This show is bonkers. It is also brilliant.
In Conversation With follows Adam and Eve who are back on a press tour to answer the public’s questions about their fame, good looks and general life success. Except that this isn’t Adam and Eve from times gone by, but a modern day reincarnation that is every bit as vain and self-righteous as the celebrities who abound popular culture today.
If this premise seems a little odd, you haven’t seen nothing yet as Emil Sands and Molly Windust use this structure to put together an hour of the hysterical sketches and character pieces with every one as mad as the last. And it is in the madness where the two of them shine, none of the ideas are conventional, the jokes seem to come from where you least expect it, and the end result is a hilarious hour-long rollercoaster of a show that leaves you struggling to keep up.
However, while the show is silly (and it definitely is silly, it features a love ballad directed towards a chaise-lounge for goodness sake) you shouldn’t take that as a sign that the show isn’t smart or well-crafted either.
The jokes in this show are sharp and witty and thrown around with casual abandon, it doesn’t matter if you don’t fall off your chair laughing at this joke because the next one will be along shortly and it’s just as good. By the time the punchline lands the show has already moved on, which keeps the play moving at a breakneck pace with the audience just enjoying the ride.
The show is just two people, and for an hour that might get dry or stale, but the chemistry between Sands and Windust which allows them to pull off any slight hiccups with grace and humour that has the audience onside from the go. The minimalist set and highly stylised white costumes as well give the show a clean finish without detracting from the insanity happening before our eyes. The show is not particularly slick but it doesn’t matter, the two stars manage to make every action part of the fun, even the pre-recorded audio seems to occasionally forget their lines which makes you wonder if any of the mistakes are even real. It wouldn’t be a surprise if everything were planned in this show. It also wouldn’t be a surprise if nothing were. With the audience in hysterics throughout does it even matter?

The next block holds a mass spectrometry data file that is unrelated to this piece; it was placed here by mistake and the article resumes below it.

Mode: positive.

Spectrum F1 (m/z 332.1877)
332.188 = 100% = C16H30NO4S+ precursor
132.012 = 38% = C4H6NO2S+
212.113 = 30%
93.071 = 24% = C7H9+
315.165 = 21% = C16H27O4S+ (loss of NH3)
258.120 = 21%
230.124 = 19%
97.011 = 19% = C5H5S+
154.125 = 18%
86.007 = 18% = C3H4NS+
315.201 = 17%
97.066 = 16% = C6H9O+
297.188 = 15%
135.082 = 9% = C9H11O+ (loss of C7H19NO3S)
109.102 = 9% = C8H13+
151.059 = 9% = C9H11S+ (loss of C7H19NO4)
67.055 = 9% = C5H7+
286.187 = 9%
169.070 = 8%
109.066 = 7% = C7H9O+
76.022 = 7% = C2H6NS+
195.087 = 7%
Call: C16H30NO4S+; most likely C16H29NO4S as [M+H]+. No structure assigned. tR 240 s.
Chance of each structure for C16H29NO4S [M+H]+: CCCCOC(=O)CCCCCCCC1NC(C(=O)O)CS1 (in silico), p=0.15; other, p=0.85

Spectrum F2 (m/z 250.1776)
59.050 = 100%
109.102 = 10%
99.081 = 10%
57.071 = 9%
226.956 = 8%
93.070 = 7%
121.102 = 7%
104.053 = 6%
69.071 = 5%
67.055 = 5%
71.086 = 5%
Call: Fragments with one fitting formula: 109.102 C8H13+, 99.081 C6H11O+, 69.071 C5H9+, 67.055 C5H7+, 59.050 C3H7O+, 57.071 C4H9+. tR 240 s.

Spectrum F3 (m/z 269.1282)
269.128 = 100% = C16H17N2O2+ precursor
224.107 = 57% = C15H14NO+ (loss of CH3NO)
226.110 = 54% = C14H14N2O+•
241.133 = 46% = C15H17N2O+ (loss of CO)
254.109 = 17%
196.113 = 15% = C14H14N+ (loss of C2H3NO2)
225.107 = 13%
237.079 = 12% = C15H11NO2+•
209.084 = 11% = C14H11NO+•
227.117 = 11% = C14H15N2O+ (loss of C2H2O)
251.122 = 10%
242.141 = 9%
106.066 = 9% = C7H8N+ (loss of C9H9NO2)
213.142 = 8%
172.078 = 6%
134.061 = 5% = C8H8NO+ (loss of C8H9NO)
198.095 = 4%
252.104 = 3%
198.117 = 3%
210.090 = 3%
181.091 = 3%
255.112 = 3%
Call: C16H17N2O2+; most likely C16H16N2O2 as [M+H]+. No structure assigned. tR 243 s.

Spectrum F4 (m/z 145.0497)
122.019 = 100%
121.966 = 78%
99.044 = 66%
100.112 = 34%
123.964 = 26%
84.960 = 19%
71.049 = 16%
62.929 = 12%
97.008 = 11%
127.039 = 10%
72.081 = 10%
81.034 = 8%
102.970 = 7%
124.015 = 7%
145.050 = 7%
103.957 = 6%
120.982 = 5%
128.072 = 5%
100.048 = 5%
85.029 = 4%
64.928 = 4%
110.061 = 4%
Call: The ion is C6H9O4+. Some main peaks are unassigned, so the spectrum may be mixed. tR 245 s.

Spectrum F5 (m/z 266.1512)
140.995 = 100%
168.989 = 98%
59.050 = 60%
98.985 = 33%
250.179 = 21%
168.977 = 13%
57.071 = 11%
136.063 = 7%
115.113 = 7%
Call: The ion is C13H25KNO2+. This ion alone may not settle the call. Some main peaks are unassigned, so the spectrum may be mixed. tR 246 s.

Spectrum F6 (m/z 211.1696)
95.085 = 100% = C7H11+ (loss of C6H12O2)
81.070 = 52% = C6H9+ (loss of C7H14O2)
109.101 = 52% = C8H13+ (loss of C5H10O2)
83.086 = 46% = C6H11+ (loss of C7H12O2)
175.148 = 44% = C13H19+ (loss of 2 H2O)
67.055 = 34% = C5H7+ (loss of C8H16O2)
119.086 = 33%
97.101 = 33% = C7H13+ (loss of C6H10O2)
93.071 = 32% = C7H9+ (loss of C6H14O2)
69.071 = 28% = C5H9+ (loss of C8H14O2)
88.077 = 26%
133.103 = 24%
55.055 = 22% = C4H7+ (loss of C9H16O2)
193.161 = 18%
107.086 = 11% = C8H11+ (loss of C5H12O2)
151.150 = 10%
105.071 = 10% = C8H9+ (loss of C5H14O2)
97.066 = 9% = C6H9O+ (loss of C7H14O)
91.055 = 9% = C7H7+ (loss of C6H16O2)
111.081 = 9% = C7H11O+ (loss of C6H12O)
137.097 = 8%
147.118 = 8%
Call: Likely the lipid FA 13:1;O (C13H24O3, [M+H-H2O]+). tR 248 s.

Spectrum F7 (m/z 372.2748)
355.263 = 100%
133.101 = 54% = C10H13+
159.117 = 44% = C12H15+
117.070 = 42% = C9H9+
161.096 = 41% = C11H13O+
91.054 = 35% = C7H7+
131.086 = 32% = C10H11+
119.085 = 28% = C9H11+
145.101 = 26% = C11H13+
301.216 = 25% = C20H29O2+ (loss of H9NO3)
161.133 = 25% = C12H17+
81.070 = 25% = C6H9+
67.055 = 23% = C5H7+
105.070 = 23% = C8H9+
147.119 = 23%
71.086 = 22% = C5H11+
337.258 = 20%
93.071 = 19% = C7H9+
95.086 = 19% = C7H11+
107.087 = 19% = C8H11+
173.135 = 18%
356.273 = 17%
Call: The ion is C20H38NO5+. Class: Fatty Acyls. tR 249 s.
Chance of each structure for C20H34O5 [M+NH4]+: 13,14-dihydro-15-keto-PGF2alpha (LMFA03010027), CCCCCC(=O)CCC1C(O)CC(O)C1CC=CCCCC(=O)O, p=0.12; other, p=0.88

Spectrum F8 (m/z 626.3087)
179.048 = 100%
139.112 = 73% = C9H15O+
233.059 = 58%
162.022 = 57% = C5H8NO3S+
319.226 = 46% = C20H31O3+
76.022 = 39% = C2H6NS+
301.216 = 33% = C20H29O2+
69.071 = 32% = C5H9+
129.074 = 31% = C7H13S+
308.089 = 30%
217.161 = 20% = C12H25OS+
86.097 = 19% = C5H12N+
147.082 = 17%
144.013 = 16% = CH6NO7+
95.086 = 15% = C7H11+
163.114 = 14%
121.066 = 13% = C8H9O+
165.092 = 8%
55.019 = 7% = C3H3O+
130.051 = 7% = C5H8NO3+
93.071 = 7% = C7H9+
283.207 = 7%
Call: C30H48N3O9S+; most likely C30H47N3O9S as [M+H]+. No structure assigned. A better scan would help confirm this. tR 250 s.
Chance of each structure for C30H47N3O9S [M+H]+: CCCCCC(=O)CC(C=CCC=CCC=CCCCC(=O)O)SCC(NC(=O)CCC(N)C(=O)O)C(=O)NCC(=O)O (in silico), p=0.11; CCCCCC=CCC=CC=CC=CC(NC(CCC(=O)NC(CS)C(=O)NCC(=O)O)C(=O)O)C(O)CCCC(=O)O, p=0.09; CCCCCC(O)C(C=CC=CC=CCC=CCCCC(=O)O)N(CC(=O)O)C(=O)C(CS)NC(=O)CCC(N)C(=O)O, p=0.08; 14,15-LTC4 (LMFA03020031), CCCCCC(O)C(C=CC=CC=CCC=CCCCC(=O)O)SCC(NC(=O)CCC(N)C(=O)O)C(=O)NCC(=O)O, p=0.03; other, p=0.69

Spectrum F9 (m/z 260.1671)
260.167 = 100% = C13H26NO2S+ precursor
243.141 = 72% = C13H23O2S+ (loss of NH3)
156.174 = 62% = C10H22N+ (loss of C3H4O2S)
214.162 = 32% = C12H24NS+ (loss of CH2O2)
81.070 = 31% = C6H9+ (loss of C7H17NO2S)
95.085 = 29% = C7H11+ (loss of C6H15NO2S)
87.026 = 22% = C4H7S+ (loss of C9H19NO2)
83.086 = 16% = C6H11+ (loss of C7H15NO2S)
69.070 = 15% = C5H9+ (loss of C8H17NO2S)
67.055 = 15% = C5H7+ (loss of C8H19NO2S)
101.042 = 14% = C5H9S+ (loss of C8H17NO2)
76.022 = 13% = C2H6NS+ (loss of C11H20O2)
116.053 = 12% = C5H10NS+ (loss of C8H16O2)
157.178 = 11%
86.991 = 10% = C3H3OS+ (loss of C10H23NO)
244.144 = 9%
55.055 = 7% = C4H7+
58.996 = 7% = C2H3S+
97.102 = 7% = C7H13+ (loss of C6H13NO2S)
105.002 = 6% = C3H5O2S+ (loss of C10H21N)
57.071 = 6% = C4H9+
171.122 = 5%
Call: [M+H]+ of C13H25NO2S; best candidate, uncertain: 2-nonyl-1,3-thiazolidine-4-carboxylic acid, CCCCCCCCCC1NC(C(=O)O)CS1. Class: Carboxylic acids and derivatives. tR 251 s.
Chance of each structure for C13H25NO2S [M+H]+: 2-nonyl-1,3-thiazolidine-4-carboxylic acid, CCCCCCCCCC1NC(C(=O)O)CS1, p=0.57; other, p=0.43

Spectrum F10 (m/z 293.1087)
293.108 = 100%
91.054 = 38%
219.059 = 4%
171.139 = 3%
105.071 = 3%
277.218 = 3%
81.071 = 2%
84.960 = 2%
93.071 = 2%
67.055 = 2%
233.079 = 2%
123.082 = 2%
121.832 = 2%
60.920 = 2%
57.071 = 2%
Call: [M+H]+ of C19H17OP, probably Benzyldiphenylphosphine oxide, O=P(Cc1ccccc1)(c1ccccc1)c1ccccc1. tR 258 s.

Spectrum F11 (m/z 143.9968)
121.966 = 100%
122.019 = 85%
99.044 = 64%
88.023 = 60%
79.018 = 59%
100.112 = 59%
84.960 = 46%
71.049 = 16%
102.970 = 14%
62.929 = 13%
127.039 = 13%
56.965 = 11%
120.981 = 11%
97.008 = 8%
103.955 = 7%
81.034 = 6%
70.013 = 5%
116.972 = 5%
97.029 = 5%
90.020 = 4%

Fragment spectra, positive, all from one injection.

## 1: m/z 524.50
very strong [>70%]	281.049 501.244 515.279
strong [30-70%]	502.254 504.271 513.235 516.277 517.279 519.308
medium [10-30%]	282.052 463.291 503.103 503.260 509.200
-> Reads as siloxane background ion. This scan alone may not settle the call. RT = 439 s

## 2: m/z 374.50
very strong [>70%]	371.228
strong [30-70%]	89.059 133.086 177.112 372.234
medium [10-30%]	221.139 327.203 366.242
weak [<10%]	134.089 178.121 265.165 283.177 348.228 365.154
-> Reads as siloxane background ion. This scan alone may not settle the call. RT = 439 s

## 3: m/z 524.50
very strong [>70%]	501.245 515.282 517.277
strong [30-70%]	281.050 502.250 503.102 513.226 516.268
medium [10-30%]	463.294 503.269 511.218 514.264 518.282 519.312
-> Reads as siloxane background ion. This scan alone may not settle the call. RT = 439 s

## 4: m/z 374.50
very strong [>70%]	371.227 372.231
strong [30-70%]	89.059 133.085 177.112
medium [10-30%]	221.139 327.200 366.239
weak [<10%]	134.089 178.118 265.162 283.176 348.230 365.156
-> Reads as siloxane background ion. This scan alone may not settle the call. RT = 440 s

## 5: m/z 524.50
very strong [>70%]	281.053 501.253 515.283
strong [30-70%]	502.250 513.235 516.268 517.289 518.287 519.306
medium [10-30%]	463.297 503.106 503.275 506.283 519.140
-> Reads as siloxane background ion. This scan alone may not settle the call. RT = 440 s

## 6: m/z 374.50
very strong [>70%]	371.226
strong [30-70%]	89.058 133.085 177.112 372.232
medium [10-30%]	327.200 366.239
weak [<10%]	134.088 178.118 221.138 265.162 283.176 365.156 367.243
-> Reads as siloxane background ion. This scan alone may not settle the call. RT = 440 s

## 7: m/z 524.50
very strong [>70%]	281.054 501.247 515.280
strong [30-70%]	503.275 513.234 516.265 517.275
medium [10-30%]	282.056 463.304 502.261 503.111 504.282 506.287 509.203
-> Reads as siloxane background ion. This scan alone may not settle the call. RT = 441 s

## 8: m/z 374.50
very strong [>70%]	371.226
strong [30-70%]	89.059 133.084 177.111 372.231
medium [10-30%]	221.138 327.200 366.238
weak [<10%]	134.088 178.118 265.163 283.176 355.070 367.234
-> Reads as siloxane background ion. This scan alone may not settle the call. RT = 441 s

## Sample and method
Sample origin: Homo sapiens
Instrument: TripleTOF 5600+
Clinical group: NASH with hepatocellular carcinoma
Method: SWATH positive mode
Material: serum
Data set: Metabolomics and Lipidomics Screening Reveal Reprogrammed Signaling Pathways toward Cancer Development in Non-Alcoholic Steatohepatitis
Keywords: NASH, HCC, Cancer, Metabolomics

In Conversation With in its publicity doesn’t describe itself as a sketch show, it calls itself the sketch show, because of course it does, but what has been created here is more than a sketch show, it is an hour on beautifully unhinged absurdity. We are often told that we live in a world gone mad, but compared to the world of In Conversation With, we haven’t seen anything yet.